East Anglian links to the Oscars - and who do we think will win this weekend?
PUBLISHED: 13:00 23 February 2019 | UPDATED: 09:28 25 February 2019
Will Lady Gaga be recognised for her performance in A Star is Born or will Glenn Close win her first ever award? Our arts editor gives his views on this year’s Oscars.
At times you could be forgiven that there are more awards ceremonies than eligible movies – a quick scan of the internet reveals at least 50 top flight film festivals, professional organisations or critics awards – but, at the end of the day, there is only one award that the public really cares about, only one that actually persuades people to part with their hard-earned cash and go and see a film, The Oscar.
Oscar is 90 years old this year and remains the gold standard by which film art is measured.
The BAFTAs have risen in influence, Cannes’ Palme D’Or is a revered art house seal of approval and Toronto Film Festival’s audience awards are a good barometer of commercial success but The Oscar is the trophy that everyone still wants to win.
The famous statues, sculpted by George Stanley from a design sketch by MGM art-director Cedric Gibbons, were first presented on May 16 1929 in a short 15 minute ceremony as part of a private dinner party hosted by daredevil actor Douglas Fairbanks. At that first ceremony 15 statues were given out, honouring actors, directors and other film-making professionals for their work during the 1927–28 period.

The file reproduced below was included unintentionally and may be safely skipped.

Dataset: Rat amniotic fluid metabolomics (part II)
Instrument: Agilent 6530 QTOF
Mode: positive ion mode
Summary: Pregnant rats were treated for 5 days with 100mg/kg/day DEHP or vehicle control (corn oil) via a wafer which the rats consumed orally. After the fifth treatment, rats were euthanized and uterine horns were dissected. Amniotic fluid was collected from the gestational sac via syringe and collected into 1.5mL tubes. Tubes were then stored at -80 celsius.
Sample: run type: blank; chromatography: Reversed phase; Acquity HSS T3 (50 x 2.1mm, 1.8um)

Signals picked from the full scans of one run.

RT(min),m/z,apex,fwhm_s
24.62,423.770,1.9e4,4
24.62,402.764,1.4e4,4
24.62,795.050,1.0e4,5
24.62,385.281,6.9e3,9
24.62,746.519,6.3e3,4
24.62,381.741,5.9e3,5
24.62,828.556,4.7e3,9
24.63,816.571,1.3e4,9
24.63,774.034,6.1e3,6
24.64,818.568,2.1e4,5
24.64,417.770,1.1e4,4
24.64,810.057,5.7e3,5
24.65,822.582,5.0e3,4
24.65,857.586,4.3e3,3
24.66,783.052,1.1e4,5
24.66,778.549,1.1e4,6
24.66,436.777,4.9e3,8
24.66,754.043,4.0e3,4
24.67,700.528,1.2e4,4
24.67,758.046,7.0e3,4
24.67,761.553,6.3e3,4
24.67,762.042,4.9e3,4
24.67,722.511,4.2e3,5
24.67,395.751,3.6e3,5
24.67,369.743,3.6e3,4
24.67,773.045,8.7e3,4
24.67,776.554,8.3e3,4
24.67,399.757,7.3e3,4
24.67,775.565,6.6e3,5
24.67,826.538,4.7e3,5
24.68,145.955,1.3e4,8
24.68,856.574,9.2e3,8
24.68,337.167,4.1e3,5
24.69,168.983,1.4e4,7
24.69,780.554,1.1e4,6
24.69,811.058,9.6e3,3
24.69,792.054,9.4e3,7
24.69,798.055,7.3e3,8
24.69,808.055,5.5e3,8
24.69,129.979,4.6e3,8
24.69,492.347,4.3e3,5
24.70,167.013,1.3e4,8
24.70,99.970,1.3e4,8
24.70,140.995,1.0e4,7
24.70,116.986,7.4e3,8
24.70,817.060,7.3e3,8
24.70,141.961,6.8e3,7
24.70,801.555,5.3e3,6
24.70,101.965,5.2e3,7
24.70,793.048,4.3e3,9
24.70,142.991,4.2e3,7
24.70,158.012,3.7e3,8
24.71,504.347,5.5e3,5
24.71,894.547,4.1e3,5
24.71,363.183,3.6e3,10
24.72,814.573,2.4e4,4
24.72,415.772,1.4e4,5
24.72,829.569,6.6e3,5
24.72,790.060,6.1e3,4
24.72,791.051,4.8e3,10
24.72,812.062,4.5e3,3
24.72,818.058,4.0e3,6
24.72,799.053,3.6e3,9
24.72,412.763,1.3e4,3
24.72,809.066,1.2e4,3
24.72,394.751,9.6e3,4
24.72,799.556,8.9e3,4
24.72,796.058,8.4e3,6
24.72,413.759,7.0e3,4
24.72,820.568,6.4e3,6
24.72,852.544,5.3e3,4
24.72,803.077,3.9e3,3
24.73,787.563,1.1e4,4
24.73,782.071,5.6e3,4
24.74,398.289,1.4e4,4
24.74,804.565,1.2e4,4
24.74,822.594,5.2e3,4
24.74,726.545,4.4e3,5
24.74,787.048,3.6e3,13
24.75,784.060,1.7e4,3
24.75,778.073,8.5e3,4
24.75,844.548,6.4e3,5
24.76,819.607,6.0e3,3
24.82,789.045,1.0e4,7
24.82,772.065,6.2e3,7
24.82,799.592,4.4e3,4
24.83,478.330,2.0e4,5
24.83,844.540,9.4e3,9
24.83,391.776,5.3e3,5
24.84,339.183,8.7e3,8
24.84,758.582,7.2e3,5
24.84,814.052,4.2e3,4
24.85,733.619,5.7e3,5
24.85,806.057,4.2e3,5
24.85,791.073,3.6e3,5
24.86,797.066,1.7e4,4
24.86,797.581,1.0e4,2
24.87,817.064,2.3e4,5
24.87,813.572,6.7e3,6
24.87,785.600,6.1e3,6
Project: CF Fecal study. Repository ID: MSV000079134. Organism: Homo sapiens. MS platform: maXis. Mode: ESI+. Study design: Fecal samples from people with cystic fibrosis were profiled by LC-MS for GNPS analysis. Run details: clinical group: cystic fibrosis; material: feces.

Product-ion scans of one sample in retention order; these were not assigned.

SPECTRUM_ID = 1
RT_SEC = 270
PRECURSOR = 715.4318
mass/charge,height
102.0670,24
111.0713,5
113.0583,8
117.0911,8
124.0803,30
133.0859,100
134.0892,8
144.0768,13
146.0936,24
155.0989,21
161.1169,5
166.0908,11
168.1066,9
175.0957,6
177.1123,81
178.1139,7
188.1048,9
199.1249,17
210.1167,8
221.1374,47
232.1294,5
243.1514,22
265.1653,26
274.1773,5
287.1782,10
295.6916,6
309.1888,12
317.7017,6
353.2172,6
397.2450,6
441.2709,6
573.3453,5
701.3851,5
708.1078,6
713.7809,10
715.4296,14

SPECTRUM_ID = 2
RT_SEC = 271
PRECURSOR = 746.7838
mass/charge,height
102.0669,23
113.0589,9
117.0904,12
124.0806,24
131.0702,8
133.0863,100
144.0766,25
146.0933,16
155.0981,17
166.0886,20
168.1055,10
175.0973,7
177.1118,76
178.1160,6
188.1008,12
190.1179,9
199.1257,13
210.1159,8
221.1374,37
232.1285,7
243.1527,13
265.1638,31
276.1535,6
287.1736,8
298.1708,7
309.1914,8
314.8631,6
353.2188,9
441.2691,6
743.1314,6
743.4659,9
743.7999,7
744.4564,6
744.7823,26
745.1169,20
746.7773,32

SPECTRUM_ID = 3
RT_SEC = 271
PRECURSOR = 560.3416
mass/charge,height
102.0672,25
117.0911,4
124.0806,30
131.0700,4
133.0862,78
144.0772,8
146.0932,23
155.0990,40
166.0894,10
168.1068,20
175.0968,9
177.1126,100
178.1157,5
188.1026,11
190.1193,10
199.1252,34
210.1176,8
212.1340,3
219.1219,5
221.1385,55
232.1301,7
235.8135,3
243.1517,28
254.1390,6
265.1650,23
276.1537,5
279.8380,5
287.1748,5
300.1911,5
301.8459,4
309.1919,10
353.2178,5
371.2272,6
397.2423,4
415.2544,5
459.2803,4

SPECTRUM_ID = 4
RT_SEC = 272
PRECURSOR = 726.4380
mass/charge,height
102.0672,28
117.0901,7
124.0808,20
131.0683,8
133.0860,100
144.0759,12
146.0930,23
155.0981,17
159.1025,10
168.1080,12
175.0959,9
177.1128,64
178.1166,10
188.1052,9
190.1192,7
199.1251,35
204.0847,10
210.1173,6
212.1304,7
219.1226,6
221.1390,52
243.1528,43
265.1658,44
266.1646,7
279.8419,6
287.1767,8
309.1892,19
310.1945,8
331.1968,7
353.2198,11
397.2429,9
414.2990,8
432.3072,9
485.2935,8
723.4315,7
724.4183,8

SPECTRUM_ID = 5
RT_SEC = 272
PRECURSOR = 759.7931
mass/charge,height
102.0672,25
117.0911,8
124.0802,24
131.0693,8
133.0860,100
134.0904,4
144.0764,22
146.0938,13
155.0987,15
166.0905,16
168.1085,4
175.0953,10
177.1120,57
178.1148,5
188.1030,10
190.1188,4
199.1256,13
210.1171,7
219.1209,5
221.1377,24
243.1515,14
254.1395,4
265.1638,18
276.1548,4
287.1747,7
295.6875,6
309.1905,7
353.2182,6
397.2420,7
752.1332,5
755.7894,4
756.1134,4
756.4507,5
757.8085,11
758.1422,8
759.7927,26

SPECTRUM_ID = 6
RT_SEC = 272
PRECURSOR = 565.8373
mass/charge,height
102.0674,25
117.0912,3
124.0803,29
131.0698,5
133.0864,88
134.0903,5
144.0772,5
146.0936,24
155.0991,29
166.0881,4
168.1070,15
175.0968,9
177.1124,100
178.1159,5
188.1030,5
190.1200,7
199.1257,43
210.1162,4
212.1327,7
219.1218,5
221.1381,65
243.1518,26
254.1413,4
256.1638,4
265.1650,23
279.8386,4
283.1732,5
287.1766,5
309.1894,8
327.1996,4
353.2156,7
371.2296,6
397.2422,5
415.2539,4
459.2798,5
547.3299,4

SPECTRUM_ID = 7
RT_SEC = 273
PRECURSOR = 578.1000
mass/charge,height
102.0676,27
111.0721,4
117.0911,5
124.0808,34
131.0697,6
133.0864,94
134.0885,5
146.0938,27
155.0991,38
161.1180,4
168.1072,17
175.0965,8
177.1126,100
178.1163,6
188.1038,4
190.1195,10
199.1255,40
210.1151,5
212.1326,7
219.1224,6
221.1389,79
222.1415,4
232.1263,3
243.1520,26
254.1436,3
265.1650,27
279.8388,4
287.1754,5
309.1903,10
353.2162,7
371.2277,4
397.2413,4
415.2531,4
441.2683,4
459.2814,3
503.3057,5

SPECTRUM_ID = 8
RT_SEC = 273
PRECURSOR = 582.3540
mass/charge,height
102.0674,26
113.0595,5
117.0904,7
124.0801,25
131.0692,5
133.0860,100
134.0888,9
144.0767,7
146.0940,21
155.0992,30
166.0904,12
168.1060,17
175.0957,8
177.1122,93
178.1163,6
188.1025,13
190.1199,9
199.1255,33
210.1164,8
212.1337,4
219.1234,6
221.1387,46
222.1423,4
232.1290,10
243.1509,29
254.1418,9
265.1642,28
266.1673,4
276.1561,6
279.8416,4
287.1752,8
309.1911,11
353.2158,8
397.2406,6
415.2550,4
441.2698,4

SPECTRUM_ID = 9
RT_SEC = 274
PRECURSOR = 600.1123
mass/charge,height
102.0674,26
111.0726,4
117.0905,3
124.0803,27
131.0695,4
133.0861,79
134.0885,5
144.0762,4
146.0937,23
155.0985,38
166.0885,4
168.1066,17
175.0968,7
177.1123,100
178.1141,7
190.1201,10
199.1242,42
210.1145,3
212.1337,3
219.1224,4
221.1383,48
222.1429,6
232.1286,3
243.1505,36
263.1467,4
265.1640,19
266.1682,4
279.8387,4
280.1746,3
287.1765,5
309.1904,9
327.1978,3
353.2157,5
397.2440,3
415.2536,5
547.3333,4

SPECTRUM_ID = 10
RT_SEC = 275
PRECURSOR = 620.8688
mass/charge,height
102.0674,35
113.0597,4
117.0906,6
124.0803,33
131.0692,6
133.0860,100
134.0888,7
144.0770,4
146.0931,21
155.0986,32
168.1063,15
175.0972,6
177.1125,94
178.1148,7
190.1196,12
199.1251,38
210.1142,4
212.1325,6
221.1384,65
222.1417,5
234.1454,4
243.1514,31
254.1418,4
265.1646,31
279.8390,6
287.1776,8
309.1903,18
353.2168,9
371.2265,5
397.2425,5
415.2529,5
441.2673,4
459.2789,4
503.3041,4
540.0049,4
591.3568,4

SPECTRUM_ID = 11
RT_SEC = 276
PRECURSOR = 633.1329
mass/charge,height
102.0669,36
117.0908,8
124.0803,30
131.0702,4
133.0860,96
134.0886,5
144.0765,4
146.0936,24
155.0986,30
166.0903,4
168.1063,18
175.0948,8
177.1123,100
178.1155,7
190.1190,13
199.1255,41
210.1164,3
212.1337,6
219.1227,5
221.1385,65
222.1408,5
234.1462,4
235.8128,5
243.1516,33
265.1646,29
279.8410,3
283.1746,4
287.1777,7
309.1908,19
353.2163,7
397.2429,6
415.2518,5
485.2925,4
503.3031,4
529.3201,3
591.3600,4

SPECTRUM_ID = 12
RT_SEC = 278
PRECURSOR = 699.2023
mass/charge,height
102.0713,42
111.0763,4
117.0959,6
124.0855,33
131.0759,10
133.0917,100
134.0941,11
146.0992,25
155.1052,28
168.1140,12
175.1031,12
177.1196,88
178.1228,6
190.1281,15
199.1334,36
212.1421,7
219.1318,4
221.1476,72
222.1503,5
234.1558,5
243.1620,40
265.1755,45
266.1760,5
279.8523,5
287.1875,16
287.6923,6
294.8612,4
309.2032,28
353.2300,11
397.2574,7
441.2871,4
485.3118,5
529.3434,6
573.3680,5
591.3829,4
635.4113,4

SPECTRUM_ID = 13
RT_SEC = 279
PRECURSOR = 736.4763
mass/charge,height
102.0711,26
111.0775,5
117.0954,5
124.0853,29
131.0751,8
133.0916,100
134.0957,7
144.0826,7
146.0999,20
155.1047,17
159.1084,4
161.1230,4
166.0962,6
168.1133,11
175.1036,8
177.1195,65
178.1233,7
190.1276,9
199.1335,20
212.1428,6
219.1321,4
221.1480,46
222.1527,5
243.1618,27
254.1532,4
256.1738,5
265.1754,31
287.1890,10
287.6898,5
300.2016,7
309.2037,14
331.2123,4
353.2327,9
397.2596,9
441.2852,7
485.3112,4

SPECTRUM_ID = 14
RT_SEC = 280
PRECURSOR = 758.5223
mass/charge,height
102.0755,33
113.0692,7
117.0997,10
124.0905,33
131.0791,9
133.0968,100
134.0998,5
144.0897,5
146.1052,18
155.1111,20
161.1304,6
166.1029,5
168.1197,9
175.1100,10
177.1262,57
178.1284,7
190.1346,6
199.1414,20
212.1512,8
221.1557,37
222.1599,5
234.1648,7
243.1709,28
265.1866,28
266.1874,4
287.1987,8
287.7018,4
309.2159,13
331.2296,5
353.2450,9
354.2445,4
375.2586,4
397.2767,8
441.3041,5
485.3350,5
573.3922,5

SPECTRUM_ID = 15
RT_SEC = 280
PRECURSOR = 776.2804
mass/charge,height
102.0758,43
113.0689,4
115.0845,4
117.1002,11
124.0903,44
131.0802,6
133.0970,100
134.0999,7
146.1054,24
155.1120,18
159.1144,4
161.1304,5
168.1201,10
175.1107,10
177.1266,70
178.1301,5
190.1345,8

The Oscar statue itself – or to give it its rather pompous official title The Academy Award of Merit – is made of gold-plated bronze and depicts a knight rendered in Art Deco style holding a crusader’s sword standing on a reel of film.
No-one is allowed to sell an Oscar. After 1950 a contract was drawn up requiring the recipients of an Oscar (or their heirs) to sell the award back to the Academy for a nominal $1 fee, should they ever wish to relinquish it. It can no longer be sold on the open market. In December 2011, Orson Welles’ 1941 Oscar for Citizen Kane (Academy Award for Best Original Screenplay) was put up for auction, after his heirs won a 2004 court decision contending that Welles did not sign any agreement to return the statue to the Academy. On December 20 2011, it sold in an online auction for $861,542.